AUCKLAND // The lengthy build-up and huge swell of anticipation were to blame for New Zealand's error-strewn victory over Tonga in yesterday's opening match of the Rugby World Cup, Graham Henry, the All Blacks coach, said.
A bonus point for scoring four tries was assured by half time but a ragged All Blacks side emerged for the second half and they ended the game having conceded an unusually high 13 penalties.
New Zealand "made too many mistakes and gave away too many penalties, basically, so a bit of work to be done", Henry said at Eden Park after the 41-10 win. "We have been waiting a long time for this and perhaps we weren't as free as we normally are."
He said that he was reminded of the 2007 World Cup and a 76-14 victory over Italy in the opening match. "It didn't do us much good," Henry said, as the All Blacks were beaten by France in the quarter-finals of that tournament. Henry will have a week to iron out the kinks in his side before they play their second Pool A match against Japan in Hamilton on Friday.
The coach was not all doom and gloom, however, and praised the performances of Sonny Bill Williams, the centre, and the full-back, Israel Dagg, who scored two tries.
"We scored some good tries and got maximum points, competed well and had a good structure," Henry said.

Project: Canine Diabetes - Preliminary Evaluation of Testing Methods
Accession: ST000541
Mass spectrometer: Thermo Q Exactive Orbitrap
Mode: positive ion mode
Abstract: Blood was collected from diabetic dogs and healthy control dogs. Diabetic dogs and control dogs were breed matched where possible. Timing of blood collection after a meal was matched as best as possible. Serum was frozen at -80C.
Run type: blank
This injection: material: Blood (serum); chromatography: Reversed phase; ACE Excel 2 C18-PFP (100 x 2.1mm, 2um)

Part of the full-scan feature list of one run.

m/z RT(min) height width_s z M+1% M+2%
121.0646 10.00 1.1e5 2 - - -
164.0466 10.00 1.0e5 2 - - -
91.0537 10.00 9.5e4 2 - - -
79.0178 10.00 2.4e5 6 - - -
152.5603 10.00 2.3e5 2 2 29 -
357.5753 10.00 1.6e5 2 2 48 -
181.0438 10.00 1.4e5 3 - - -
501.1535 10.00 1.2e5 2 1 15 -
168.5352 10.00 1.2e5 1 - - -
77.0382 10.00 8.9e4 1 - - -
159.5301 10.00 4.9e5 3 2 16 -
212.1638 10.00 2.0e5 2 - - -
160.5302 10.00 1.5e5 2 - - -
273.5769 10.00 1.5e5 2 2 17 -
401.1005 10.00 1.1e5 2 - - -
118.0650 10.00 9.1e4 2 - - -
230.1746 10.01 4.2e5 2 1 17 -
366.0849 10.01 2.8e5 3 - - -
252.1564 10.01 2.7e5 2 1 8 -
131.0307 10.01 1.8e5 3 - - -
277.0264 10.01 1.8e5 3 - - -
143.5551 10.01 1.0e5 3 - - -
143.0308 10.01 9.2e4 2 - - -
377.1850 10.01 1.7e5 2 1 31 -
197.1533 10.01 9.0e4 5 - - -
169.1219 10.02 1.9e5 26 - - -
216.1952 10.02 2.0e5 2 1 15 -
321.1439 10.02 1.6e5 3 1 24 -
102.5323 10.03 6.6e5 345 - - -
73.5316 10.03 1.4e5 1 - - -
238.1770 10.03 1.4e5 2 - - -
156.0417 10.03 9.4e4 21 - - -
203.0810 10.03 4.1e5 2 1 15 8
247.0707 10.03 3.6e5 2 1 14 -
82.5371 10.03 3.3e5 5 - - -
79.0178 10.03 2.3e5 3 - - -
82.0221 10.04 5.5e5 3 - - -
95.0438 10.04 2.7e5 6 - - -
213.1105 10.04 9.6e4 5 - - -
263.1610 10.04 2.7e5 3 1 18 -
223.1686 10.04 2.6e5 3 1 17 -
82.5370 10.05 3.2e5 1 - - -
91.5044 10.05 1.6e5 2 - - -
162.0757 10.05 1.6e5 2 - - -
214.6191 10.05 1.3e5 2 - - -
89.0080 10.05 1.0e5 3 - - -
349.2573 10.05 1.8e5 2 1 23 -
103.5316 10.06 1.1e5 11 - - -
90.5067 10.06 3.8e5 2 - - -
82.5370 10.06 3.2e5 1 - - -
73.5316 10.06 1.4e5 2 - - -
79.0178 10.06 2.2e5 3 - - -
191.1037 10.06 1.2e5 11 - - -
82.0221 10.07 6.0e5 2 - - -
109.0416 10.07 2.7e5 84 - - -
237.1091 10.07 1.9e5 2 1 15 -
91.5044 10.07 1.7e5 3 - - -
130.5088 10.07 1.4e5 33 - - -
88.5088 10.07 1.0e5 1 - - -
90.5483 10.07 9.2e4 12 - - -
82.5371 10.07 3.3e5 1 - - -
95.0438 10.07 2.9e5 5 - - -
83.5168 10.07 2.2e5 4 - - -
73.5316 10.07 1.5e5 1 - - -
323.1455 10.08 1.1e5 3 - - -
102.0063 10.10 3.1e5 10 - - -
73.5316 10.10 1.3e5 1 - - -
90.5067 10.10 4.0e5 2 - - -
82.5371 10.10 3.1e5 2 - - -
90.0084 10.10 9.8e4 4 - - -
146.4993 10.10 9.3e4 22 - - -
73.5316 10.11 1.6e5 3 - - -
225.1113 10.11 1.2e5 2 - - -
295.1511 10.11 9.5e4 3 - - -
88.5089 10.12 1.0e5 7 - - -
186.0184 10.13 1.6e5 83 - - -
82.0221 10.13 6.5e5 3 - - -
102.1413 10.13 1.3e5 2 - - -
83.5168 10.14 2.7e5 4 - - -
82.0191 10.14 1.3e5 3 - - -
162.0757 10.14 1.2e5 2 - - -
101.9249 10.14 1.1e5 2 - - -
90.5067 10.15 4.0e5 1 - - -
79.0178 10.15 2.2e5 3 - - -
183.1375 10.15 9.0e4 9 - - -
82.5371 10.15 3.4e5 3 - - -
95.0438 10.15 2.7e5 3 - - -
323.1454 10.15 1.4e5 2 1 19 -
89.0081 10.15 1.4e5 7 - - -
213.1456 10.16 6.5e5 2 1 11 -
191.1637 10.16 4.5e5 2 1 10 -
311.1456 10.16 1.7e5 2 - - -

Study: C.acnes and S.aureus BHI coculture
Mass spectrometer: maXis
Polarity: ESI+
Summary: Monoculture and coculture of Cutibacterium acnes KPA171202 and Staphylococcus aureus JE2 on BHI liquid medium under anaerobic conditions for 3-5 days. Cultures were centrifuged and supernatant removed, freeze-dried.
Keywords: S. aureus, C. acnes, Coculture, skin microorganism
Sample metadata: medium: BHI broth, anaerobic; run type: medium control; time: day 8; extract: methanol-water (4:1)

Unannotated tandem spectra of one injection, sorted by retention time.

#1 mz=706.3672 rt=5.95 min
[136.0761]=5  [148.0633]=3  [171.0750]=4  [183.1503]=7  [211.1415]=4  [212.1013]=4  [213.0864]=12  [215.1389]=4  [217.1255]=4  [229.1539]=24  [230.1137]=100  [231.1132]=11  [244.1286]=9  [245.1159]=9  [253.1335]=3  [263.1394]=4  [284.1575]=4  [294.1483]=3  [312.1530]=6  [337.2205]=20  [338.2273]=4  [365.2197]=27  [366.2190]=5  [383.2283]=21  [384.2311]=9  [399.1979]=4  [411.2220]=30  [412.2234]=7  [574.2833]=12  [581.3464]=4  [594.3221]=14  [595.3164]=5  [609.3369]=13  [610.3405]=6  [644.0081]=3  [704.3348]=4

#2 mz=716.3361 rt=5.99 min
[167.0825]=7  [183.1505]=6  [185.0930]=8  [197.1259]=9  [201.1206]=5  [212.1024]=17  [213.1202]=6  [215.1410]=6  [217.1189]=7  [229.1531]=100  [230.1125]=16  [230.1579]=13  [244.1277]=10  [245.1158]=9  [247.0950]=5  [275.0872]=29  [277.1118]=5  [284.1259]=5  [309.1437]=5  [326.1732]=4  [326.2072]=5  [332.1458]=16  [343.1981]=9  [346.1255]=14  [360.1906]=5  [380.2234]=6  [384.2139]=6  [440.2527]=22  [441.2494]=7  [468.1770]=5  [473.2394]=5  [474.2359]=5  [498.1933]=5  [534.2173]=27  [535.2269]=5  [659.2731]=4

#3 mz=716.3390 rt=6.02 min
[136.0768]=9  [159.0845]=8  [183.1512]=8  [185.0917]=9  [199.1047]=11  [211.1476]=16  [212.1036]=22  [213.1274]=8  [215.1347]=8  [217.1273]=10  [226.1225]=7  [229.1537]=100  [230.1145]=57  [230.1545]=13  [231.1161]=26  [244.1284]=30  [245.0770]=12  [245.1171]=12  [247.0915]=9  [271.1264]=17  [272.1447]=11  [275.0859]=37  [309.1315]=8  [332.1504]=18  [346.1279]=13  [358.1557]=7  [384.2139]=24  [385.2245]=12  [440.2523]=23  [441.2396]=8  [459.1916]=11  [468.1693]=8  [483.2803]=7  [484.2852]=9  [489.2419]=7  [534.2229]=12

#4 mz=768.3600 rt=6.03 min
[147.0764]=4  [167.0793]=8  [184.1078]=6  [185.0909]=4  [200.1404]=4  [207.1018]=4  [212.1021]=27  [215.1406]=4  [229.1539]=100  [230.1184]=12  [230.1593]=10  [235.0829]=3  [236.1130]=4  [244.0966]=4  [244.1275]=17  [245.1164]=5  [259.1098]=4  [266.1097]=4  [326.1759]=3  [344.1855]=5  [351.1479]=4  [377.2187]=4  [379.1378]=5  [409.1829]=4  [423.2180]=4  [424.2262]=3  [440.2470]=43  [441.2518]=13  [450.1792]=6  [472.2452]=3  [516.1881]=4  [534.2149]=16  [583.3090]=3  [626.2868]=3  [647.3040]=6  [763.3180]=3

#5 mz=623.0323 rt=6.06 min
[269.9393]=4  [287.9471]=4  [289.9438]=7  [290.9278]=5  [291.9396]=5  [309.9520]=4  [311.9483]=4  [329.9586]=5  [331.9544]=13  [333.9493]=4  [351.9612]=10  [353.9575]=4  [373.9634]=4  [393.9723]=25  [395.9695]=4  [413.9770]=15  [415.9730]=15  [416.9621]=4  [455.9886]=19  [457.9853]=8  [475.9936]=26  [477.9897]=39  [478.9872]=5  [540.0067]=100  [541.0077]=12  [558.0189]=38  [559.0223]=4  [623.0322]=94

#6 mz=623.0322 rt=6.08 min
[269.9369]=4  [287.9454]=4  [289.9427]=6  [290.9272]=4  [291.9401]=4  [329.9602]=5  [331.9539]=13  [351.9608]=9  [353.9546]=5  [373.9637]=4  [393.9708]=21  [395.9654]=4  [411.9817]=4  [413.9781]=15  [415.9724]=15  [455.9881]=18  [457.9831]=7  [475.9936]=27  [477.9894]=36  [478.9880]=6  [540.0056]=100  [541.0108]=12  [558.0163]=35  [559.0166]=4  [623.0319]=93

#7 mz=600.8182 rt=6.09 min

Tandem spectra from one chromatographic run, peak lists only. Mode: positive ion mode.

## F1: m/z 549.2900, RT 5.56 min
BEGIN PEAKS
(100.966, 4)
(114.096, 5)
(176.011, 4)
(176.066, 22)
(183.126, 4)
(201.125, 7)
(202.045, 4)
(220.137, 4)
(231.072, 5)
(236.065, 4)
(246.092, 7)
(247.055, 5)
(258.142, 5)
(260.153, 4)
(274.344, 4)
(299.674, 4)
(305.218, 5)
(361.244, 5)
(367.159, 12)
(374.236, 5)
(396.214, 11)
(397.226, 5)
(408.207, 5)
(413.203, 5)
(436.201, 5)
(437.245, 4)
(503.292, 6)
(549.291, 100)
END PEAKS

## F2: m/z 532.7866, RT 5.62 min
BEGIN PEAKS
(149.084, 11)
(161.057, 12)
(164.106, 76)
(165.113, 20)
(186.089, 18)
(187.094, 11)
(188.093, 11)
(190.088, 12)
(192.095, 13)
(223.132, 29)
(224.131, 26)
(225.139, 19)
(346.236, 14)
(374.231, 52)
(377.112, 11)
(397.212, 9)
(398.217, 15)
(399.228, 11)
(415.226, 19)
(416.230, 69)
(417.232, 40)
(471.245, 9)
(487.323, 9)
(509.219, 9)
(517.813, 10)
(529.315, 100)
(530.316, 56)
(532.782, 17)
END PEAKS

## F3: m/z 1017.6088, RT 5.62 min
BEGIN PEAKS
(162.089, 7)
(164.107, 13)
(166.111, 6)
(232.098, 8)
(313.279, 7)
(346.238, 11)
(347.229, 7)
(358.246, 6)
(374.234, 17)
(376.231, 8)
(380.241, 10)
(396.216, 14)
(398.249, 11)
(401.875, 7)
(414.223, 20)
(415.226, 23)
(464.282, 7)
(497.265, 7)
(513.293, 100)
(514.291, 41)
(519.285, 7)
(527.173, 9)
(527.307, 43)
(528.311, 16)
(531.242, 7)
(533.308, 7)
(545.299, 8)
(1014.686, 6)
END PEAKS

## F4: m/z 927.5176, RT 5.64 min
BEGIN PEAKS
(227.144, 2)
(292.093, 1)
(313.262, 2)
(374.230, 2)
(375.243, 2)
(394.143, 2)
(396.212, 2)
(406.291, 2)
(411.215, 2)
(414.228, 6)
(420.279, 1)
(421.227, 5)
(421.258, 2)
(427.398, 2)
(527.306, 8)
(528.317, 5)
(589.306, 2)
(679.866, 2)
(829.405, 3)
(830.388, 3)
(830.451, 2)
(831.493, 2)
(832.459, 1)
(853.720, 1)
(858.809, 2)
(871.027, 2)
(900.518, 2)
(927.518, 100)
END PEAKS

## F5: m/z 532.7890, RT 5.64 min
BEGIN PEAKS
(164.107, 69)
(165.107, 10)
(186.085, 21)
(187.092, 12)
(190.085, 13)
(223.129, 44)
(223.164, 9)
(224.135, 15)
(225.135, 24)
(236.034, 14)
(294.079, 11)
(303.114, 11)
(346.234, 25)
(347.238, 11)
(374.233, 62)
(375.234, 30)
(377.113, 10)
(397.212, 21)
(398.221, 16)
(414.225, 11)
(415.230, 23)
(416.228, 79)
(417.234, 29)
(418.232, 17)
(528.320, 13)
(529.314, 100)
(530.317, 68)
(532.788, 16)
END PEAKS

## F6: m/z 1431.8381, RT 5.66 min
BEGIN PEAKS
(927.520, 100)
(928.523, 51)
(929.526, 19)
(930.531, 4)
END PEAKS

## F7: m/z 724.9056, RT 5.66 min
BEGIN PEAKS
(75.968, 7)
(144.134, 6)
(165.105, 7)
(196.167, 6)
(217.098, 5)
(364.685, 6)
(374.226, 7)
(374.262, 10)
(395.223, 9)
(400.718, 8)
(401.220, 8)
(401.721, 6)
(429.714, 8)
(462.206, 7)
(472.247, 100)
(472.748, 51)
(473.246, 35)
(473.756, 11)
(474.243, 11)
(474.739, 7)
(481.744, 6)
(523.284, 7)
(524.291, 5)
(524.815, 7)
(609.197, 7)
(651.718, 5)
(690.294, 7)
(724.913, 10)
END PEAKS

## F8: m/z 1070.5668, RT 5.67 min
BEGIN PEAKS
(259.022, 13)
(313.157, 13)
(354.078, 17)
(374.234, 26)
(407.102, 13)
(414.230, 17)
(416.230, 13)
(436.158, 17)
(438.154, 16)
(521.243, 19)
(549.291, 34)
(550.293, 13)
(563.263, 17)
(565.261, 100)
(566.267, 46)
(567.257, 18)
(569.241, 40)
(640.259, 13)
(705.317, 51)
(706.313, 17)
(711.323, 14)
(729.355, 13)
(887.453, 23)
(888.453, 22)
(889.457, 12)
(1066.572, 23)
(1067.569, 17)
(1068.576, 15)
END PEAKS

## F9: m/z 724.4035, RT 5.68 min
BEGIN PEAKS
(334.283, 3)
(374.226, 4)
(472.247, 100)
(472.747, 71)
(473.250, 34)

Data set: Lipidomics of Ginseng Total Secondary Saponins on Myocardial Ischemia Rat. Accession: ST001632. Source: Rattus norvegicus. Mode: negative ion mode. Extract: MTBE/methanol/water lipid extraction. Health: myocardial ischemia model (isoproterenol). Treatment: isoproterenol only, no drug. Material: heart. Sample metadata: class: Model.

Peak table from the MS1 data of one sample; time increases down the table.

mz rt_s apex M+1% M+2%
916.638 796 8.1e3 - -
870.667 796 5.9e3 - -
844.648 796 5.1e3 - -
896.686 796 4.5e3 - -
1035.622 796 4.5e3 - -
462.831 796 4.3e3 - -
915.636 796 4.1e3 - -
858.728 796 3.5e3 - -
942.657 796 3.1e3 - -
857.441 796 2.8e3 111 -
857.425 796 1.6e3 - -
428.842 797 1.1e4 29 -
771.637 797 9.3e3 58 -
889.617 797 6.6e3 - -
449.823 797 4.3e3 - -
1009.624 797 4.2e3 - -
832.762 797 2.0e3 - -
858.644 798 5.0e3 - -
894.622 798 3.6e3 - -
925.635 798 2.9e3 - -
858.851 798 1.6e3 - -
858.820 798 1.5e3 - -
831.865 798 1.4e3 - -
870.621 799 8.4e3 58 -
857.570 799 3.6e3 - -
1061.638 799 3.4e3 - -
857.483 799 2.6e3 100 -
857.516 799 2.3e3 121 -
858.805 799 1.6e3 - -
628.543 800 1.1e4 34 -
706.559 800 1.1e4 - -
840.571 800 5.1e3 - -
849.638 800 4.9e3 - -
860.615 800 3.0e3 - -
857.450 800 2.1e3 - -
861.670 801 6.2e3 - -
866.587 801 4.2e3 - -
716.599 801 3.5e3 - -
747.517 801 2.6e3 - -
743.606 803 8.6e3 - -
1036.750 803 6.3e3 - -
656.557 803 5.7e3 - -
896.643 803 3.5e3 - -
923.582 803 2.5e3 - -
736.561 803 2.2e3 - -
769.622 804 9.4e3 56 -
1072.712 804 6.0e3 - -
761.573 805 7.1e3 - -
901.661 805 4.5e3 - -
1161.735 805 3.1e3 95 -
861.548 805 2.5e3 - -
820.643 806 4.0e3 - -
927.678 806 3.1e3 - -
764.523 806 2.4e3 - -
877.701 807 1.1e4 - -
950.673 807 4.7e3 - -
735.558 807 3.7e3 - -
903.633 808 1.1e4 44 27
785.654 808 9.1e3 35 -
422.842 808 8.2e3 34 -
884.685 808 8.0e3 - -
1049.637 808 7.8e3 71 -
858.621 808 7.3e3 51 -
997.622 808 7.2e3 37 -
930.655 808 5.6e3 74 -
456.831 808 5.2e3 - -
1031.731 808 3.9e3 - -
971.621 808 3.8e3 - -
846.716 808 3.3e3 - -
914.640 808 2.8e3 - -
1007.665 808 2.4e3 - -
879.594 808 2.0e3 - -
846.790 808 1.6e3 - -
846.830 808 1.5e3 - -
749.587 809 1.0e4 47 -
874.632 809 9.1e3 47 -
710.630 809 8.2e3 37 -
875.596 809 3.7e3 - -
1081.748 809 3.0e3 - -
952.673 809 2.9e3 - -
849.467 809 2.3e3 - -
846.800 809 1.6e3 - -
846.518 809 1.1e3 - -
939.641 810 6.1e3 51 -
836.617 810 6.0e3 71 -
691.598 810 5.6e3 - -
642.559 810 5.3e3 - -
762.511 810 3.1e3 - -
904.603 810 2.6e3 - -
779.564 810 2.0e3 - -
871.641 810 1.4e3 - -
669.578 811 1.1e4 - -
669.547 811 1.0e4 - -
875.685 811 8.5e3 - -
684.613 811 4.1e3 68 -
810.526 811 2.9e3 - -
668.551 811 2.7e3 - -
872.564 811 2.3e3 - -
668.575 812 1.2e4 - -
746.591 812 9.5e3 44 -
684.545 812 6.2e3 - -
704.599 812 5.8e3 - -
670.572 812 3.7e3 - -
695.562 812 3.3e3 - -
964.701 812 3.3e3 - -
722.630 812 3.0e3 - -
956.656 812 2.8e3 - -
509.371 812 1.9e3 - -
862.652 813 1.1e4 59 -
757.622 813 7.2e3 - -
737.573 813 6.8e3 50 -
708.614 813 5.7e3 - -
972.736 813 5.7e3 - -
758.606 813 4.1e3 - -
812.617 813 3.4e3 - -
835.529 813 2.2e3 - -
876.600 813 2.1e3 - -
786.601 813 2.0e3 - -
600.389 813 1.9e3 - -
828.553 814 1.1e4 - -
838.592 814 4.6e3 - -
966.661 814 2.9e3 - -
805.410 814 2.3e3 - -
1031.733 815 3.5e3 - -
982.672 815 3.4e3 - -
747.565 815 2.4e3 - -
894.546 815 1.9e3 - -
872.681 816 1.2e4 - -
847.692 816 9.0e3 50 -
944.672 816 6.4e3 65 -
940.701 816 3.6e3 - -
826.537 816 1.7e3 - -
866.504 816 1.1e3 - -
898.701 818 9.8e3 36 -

However, the mistakes were the overriding memory of a frustrating night for the home side, who have the heavy weight of a rugby-obsessed population demanding that, after five failures, they win the World Cup for a second time.
Richie McCaw, the captain, had the demeanour of a man who had lost a match.
"If you are up by some points, the good teams are the ones that keep their pressure on regardless of what the scoreboard says and that is something we will have to address a bit," McCaw said.
He pointed out a need to "look at the reasons why we made mistakes. Was it because we were a little bit over-eager or were we trying too much"?
He said he was unsure.
"For the most part I think we did some good stuff early and we just have to make sure we do that for the full 80 minutes." Scoring six tries against a side that ran South Africa close four years ago would satisfy most, but for the world's finest side, who hammered Tonga 91-7 in the 2003 World Cup, perfection is always required.
"We spent a fair bit of time in their 22 and we didn't actually capitalise, we had a few opportunities to score and we didn't do that and probably got a little bit frustrated trying to achieve a little bit too much and made mistakes," McCaw said.